Japanese politician barred from bringing baby to council session

Women are still often expected to give up work after having children in Japan – AFP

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A local Japanese politician has stirred debate after she was forbidden from bringing her baby into a council session.

In a case that contrasts starkly with the Australian lawmaker who breastfed her baby in parliament, Yuka Ogata was told she could not take part in the assembly on Wednesday if she had her seven-month-old son with her. 

Officials of the Kumamoto municipal assembly said visitors and observers were forbidden from the floor, and that included the young children of politicians.

The session eventually started 40 minutes late after Ms Ogata agreed to leave the infant with a friend. 

It was the first time Ms Ogata had attended a plenary session since she gave birth to her son, the BBC reported. She said she wanted to show how difficult it was for women to continue careers and bring up children.  

“I wanted the assembly to be a place where women who are raising children can also do a great job,” she told the Mainichi newspaper.

The council said it would discuss ways to support lawmakers who had young children. 

“We would like to work on a system where assembly members can participate in meetings with their children,” Speaker Yoshitomo Sawada, according to the Mainichi.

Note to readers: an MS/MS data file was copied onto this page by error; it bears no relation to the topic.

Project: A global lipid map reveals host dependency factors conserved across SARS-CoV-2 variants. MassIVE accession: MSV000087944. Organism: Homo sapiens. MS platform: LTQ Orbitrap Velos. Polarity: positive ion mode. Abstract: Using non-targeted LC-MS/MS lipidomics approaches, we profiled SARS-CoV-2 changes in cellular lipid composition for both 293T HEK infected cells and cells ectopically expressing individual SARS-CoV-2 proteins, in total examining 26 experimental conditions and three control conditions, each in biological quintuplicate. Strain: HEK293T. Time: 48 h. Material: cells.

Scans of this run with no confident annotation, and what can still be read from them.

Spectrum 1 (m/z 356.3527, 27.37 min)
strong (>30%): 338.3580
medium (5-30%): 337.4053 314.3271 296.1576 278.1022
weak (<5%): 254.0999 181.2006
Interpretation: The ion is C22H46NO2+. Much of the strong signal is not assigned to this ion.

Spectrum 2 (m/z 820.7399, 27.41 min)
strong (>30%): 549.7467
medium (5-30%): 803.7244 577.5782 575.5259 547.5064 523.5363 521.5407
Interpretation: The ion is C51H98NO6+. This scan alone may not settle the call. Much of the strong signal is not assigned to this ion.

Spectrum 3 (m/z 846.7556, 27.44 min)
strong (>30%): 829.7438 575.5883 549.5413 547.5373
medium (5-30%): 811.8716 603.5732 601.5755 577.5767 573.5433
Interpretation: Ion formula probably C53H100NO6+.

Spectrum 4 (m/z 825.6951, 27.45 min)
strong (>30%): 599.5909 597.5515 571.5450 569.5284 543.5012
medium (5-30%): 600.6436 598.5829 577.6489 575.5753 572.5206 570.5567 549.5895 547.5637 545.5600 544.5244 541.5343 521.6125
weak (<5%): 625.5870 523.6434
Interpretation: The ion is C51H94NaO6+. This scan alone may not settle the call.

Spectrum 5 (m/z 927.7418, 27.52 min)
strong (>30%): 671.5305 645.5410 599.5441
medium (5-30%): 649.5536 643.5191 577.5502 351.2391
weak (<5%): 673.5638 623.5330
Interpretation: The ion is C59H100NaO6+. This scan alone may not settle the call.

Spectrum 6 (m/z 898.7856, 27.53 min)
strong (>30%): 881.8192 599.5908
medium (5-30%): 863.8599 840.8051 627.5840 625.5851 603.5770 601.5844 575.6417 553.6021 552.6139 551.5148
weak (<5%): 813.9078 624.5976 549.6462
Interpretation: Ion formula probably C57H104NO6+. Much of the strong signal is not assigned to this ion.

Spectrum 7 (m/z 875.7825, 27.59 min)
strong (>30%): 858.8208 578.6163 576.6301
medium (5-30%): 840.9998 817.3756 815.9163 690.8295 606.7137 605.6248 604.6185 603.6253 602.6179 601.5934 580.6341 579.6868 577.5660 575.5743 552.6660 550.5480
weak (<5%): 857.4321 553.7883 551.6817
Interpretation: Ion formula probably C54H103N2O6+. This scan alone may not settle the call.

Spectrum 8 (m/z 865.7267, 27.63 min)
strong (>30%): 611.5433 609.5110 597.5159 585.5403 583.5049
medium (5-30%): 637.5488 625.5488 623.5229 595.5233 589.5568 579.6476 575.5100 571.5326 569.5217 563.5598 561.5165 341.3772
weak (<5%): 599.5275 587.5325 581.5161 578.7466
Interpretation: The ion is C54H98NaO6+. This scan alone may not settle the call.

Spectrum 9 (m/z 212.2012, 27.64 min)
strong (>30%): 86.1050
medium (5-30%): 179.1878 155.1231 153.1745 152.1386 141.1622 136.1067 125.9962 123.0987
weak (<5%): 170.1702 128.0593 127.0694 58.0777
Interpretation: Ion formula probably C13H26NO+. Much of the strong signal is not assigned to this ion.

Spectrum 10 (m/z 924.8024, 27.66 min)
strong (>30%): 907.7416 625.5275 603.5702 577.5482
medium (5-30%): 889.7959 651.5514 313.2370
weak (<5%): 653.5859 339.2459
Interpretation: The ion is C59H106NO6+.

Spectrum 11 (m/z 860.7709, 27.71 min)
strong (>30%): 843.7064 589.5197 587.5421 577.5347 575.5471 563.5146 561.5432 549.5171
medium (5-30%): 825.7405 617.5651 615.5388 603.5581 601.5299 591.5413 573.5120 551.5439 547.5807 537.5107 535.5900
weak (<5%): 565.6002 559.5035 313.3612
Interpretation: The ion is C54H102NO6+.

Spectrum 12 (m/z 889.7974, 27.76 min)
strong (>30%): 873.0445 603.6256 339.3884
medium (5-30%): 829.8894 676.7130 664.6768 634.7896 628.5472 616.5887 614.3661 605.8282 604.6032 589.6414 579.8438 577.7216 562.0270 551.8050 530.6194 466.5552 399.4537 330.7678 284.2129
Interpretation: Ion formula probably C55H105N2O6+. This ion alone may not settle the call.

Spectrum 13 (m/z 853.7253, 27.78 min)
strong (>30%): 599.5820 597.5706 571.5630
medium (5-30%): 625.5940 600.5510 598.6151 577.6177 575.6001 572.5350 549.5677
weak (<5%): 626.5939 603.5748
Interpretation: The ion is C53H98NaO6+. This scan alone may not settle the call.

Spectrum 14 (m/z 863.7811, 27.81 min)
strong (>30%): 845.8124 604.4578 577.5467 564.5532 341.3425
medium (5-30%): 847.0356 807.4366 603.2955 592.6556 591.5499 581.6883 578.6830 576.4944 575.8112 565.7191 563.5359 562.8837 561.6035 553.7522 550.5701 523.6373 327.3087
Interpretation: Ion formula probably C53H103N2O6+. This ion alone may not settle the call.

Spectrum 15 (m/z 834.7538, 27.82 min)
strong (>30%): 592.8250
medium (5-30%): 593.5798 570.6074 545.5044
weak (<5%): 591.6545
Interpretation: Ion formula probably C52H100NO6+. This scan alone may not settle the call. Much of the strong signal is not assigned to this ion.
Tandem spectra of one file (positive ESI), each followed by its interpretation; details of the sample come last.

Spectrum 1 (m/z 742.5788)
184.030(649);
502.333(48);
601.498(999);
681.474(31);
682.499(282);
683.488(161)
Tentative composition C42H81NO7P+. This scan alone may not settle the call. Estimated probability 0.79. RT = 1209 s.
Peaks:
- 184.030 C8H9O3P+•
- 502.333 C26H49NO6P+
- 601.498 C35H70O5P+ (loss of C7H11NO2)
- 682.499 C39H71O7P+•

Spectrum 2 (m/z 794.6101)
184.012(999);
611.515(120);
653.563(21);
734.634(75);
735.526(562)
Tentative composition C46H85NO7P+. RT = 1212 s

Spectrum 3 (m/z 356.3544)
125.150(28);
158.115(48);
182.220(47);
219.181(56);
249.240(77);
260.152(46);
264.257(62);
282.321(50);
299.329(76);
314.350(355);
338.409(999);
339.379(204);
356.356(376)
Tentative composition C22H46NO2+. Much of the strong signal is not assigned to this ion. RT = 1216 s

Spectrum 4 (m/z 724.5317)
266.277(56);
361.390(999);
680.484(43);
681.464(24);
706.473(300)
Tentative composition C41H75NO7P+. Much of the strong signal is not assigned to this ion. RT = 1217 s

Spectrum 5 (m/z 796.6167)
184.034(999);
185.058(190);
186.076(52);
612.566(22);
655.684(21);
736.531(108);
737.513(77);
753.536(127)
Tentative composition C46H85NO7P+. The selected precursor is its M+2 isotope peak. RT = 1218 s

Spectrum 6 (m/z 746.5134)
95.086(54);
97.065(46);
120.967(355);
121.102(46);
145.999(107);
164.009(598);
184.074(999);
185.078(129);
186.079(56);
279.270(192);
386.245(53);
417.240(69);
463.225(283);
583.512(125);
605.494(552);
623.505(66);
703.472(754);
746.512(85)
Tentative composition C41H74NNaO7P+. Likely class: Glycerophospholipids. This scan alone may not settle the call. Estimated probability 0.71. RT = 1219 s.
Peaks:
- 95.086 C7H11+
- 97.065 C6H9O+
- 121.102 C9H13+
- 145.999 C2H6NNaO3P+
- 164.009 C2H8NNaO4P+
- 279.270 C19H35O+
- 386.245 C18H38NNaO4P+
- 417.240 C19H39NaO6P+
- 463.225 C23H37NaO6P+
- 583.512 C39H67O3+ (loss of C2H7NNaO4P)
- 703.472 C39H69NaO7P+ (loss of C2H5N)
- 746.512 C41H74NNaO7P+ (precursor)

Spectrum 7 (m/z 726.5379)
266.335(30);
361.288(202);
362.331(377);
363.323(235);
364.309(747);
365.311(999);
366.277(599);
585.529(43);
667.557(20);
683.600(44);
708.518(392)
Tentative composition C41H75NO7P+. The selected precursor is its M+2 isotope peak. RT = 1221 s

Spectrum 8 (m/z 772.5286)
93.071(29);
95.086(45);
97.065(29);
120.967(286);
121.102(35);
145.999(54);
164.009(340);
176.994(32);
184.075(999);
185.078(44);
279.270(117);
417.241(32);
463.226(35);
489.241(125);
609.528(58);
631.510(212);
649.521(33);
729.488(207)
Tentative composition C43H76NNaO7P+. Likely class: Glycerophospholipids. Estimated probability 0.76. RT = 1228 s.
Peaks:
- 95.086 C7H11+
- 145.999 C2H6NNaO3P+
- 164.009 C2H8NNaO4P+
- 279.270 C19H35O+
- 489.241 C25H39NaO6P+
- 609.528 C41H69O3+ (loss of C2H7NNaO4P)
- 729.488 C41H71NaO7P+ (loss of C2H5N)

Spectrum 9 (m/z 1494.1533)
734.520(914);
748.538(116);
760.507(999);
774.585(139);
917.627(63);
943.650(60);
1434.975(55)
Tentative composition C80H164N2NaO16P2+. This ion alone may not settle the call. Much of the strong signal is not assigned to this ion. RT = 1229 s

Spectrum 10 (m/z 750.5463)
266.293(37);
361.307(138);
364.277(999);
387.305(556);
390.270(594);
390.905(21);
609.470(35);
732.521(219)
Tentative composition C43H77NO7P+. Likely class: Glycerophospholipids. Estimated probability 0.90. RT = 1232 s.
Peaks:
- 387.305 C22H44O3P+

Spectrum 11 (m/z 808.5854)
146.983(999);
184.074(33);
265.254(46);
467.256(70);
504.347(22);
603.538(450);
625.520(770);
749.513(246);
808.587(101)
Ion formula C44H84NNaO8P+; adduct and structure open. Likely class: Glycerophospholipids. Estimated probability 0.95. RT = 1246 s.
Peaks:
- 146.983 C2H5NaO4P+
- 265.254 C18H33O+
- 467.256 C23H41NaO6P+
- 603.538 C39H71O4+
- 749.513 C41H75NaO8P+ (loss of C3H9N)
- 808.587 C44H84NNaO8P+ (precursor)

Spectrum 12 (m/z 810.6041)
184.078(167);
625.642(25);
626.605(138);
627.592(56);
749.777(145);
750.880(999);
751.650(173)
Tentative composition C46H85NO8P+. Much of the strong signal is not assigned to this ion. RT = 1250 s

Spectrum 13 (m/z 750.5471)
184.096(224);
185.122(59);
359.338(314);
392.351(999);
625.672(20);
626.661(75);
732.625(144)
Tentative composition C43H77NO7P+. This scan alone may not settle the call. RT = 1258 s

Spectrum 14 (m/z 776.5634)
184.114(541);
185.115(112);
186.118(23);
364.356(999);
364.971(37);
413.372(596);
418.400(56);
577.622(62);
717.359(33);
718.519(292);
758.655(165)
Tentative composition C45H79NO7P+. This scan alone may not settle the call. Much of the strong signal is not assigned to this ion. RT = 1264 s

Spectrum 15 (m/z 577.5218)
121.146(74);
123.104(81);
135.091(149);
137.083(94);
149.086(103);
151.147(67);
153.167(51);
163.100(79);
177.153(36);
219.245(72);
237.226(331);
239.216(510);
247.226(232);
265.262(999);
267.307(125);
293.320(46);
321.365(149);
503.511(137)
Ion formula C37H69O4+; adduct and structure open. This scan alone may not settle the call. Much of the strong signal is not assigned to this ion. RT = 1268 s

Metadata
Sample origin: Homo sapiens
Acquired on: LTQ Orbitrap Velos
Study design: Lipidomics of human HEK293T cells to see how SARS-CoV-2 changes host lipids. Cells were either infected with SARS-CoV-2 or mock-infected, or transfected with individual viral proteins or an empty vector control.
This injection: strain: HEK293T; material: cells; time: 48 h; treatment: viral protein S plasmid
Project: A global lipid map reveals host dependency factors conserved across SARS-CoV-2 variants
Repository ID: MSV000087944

Her move has sparked debate online with supporters saying she was brave and opponents questioning if it was a good idea to bring a baby to a workplace.

“I think her act was wonderful. People wouldn’t take problems seriously” if she hadn’t shown up with the child, one Twitter user said.

“Balancing work and child rearing isn’t about being with a child all the time at a workplace,” said another user, who identified herself as a fellow working mother.

“I really cannot understand her action,” wrote this user.

Japan has consistently fared poorly in gender equality rankings in the developed world.

Women are still often expected to give up work after having children, face chronic shortages of public childcare spots and regularly describe the existence of a “concrete” rather than glass ceiling preventing female workers from advancing to senior positions.

In contrast, Senator Larissa Waters returned to parliament in Australia in May after giving birth to her second daughter  and brought her baby Alia Joy with her while she voted. 

Furthermore, she made political history in the country by breastfeeding her daughter in the chamber.

In Britain, an independent review in July last year concluded that allowing women to breastfeed would be “symbolic” and showcase the Commons as a “role-model parent friendly institution”.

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